April 12, 2021


Just looking at this photo makes my mouth water!  About six years ago, I made this batch of the longtime family favorite we call “Mrs. Isenberg’s Relish.”  When I was about 4, we were moving back to Athens after a brief time in Cleveland and for several months we lived upstairs at Mrs. Isenberg’s boarding house in Athens.  We were waiting for renters to move out of the log house.

While we were there she made this relish and Harriett begged for her recipe.  Harriett began making it once or twice a year, usually in the fall.  She had an old meat grinder that fastened onto a table edge, and she turned the handle until all the vegetables were chopped finely.  To make 1 1/2 gallons required 2 large cabbage heads, 9 sweet peppers (some red and some green), 4 large carrots and 8 medium onions.  

Feeding the prepped vegetables through the small grinder took considerable effort and time!  Harriett was thrilled years later when we could add a little water and use a blender to do the chopping, and then carefully strain off the water.  She wrote a note on my recipe card: “Grind little coarser next time. Lots of this was too finely ground and went down the drain.”  Lesson learned.

Once the veggies are ready, a mixture of vinegar, sugar, salt, celery and mustard seeds, and paprika is added to them in a large enamel roasting pan. This mixture is left to sit out overnight, with occasional stirring. The next day, it’s divided among jars with lids (no sealing necessary)—and stored in the refrigerator.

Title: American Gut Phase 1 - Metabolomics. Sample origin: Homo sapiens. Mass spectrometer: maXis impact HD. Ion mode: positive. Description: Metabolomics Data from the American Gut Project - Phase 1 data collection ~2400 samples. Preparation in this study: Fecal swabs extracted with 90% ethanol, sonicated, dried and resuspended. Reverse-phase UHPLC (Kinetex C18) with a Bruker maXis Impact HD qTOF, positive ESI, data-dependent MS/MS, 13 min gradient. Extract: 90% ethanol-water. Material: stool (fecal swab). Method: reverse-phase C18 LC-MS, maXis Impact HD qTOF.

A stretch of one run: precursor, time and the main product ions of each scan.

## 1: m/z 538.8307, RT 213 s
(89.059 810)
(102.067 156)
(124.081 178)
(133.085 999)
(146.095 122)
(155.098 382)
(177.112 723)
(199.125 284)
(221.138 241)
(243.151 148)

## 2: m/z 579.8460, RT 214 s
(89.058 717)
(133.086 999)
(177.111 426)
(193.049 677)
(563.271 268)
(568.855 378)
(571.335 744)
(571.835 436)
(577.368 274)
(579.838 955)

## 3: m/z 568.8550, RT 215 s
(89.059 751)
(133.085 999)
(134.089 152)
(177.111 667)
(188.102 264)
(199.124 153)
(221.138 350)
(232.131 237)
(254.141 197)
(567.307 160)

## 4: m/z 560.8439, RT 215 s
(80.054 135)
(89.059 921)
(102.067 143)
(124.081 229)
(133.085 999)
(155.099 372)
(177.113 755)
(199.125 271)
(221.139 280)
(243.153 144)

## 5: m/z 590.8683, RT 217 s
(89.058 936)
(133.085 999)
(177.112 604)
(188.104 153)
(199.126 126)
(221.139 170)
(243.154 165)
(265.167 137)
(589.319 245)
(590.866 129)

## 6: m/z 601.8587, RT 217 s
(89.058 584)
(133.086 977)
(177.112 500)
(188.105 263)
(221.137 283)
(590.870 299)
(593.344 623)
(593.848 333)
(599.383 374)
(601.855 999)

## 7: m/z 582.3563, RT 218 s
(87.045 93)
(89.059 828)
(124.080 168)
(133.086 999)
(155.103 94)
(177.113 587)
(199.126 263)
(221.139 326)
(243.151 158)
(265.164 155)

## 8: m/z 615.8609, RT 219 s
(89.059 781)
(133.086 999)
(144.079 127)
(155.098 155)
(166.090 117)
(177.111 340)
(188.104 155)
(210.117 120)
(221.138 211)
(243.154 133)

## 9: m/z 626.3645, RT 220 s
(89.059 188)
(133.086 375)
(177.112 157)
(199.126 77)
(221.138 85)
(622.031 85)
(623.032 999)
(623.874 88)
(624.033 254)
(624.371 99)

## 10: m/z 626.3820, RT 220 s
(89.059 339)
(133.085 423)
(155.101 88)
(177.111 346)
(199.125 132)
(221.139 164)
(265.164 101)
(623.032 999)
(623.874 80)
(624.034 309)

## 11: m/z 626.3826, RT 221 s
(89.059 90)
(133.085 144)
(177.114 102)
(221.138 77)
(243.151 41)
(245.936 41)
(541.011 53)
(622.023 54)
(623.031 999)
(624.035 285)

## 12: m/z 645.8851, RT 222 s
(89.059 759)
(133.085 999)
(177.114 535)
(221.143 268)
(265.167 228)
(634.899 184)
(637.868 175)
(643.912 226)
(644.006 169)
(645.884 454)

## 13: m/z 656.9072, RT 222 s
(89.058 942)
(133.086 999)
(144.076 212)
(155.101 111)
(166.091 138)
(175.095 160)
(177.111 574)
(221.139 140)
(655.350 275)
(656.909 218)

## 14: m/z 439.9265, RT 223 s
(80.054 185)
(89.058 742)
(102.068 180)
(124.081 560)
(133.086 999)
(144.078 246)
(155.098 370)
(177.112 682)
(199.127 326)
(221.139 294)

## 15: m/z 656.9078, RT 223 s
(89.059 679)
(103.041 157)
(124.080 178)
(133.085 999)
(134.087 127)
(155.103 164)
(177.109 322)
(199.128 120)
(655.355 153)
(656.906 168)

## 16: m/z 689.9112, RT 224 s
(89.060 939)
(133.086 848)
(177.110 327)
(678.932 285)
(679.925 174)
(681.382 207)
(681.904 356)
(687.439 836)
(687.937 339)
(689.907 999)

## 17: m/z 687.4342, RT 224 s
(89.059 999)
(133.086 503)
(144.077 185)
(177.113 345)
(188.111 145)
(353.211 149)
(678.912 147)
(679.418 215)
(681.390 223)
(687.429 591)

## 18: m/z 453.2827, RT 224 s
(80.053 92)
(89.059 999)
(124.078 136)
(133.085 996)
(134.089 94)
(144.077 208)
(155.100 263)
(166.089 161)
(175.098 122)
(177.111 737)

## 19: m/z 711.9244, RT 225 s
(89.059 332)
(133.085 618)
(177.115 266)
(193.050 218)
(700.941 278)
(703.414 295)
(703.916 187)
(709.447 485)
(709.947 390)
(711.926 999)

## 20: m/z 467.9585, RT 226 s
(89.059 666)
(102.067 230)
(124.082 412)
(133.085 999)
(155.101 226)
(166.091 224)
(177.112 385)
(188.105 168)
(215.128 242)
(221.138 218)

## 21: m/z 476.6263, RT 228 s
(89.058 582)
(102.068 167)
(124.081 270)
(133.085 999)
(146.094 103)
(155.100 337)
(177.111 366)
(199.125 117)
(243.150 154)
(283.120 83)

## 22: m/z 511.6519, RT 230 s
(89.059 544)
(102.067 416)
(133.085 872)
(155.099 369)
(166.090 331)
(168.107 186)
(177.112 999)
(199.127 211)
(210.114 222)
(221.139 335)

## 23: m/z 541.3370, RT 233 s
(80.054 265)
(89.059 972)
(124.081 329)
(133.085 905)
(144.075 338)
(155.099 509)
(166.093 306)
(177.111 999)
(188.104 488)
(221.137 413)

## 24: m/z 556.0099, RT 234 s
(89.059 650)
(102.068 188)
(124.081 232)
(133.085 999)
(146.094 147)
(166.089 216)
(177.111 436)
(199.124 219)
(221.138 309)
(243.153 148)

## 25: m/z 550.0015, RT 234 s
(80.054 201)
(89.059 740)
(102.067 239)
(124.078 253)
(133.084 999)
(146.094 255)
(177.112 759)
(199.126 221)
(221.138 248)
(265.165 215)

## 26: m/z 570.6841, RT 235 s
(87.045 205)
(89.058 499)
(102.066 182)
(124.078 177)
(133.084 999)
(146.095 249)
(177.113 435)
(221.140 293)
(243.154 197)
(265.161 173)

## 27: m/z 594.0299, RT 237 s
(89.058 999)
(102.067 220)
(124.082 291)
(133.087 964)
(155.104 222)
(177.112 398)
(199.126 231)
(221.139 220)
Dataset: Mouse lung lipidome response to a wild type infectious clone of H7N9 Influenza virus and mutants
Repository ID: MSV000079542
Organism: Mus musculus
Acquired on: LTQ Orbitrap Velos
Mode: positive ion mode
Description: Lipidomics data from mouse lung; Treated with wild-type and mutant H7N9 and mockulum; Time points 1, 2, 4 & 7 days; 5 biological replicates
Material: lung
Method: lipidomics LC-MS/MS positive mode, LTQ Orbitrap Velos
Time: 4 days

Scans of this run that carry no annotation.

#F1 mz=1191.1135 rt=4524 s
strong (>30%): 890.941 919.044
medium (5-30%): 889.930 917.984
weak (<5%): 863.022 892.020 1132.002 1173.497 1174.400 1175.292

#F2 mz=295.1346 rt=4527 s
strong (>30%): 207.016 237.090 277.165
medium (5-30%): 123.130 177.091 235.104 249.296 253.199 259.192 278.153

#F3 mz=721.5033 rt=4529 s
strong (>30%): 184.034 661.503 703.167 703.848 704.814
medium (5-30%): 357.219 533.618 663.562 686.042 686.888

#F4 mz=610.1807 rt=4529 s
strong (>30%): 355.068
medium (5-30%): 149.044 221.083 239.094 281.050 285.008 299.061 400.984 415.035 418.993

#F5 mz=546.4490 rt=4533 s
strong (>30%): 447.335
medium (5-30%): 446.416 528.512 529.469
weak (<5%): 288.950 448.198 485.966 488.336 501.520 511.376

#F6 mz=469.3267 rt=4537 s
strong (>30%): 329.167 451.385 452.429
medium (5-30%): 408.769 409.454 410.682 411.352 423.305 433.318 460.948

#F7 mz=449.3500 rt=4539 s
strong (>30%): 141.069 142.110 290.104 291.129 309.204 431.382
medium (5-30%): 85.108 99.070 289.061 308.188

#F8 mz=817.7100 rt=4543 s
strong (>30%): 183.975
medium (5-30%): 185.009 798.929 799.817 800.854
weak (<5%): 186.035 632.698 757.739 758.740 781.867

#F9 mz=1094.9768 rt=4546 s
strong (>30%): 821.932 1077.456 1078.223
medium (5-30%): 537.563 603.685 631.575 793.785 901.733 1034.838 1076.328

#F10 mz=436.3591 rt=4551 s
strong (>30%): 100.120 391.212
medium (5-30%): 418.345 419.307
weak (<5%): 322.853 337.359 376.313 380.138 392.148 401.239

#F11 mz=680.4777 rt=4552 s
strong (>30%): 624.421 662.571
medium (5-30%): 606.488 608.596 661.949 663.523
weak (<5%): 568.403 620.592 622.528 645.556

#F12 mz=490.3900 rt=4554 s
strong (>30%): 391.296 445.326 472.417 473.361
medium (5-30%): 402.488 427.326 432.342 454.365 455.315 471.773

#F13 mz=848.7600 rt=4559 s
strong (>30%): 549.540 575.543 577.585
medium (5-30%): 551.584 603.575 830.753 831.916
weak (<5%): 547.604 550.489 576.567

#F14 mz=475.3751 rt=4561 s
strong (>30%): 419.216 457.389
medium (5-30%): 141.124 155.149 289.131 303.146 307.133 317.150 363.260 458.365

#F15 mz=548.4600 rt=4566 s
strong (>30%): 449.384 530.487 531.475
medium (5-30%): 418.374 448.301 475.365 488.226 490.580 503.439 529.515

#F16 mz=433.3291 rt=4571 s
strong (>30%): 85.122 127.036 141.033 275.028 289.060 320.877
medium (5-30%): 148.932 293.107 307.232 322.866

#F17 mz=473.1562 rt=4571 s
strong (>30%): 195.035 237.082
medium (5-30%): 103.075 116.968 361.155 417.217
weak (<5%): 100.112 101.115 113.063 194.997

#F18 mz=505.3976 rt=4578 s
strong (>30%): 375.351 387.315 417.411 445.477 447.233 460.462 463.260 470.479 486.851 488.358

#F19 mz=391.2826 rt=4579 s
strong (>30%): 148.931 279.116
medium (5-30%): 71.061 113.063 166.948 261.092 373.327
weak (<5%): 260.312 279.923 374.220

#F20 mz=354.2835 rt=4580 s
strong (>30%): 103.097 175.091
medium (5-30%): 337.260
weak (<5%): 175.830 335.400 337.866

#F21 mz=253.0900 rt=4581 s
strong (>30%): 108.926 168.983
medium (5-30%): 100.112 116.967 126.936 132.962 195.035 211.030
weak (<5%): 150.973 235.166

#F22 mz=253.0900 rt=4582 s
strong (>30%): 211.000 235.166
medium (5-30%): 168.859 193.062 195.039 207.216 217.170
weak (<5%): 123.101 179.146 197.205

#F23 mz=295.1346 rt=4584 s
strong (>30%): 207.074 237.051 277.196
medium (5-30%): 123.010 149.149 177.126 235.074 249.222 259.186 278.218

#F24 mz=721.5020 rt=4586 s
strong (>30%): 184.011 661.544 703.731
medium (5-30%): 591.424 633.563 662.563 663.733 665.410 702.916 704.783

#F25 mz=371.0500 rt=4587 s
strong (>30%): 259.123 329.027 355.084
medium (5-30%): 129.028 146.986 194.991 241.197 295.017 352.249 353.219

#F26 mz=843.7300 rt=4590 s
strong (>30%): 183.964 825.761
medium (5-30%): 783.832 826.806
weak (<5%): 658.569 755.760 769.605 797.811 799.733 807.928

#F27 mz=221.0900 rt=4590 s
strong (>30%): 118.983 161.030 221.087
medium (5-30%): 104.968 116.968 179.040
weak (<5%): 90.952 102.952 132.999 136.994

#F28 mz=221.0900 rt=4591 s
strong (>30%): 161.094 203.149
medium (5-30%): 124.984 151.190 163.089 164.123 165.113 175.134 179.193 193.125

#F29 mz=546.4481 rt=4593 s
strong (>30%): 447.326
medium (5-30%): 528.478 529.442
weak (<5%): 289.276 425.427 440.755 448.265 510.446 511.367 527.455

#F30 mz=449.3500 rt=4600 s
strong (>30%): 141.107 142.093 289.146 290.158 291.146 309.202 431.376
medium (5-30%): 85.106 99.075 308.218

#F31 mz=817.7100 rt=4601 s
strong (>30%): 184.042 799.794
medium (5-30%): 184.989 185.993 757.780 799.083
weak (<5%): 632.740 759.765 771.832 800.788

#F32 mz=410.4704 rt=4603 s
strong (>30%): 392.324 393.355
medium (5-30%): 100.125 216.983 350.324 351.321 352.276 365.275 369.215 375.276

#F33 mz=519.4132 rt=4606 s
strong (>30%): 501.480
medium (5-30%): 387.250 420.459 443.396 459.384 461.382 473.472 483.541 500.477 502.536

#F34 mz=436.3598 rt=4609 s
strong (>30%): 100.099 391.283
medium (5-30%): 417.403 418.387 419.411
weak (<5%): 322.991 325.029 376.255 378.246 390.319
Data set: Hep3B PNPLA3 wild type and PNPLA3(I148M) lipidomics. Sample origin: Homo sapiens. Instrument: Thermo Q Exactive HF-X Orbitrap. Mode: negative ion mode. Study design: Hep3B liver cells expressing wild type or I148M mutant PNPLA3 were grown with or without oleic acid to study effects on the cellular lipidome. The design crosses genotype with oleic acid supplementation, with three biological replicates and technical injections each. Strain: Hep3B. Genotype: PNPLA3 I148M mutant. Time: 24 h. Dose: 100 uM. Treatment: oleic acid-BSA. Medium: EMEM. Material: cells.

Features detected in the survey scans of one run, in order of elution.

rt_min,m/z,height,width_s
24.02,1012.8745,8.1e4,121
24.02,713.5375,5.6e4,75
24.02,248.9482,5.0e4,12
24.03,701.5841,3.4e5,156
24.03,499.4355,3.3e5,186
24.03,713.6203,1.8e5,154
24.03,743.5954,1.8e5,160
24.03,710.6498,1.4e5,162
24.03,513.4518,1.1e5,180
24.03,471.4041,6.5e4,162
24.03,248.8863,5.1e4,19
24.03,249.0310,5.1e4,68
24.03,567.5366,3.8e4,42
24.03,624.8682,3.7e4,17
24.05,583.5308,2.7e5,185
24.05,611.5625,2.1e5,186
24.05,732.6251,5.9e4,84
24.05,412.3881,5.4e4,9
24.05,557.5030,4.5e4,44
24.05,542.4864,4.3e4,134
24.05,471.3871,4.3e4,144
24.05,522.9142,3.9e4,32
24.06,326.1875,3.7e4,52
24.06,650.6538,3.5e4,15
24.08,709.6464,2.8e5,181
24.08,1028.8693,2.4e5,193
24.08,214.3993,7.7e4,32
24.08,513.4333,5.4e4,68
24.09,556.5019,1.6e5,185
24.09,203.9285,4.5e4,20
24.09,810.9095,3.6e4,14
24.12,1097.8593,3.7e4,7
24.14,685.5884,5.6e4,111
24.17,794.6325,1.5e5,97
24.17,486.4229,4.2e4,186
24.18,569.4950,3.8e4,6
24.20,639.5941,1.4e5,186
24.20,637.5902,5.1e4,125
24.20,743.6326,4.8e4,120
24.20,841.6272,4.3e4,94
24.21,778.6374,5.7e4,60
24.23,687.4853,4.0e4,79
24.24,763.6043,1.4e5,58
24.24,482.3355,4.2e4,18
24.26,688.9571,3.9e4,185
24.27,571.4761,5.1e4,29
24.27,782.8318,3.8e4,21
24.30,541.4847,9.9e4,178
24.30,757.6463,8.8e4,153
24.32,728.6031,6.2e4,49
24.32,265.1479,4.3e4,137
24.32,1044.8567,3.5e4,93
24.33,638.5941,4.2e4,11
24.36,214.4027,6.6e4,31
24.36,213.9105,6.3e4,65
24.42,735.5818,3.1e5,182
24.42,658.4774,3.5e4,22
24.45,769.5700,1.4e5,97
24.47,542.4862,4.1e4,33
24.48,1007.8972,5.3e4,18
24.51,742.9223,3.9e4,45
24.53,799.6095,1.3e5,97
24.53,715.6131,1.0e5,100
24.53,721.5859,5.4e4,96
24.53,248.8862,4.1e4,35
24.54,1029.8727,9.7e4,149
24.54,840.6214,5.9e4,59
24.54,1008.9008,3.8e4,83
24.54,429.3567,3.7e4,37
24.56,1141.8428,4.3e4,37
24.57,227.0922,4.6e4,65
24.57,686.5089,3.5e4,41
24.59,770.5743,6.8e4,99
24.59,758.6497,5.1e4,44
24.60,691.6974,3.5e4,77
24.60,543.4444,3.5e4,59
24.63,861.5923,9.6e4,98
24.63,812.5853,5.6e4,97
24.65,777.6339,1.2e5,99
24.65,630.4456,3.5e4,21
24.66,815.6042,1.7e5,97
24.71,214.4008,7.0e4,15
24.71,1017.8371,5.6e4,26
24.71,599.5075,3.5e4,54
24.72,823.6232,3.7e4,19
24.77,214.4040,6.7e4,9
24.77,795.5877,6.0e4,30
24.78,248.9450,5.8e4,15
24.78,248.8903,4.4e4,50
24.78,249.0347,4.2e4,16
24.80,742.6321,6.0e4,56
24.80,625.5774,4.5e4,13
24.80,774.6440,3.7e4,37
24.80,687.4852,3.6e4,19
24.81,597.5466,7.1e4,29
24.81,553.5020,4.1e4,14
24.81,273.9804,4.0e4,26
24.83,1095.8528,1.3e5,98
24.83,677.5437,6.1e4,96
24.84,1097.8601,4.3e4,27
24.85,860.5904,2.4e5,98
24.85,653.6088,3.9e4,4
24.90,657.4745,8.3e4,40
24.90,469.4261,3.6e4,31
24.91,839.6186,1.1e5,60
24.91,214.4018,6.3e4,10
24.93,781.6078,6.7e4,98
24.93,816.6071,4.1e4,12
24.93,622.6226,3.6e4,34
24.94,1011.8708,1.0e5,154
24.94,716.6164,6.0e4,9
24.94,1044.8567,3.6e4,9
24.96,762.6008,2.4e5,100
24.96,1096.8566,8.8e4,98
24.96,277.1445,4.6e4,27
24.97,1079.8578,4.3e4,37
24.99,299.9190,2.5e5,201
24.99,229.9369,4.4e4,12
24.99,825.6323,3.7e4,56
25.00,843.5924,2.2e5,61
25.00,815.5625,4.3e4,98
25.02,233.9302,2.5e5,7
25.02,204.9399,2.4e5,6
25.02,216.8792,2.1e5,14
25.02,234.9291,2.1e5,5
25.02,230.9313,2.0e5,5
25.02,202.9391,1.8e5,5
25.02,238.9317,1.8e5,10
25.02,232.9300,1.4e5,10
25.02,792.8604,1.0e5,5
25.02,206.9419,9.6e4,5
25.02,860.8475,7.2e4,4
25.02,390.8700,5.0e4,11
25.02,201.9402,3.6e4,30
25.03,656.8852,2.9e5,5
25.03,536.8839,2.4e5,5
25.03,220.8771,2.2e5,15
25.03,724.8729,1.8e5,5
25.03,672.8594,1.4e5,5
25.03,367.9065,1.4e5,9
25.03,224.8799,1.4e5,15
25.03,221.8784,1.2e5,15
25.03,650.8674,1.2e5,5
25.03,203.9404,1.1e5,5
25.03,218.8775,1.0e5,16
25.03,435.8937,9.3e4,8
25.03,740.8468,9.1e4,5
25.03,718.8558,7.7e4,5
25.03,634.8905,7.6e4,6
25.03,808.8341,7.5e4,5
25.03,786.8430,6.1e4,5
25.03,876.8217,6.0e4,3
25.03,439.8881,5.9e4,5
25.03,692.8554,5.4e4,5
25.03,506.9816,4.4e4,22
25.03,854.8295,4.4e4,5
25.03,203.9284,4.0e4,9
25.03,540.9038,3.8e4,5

Our favorite uses for the relish were putting it on hamburgers and on pinto beans, but it was delicious with almost everything.  Felmont especially loved it and Harriett or Tootsie would make at least a half-gallon just for him.  He claimed to eat it right out of the jar!

Once when Harriett was visiting us In Columbia, we stopped by to pick up Lucy Anderson who was living with the Reynolds family.  J.M. was in the kitchen making this very relish! The aroma was unmistakable. Harriett had never known anyone else with the recipe and she copied his version on an index card. I always like to stick with Mrs. Isenberg’s recipe.  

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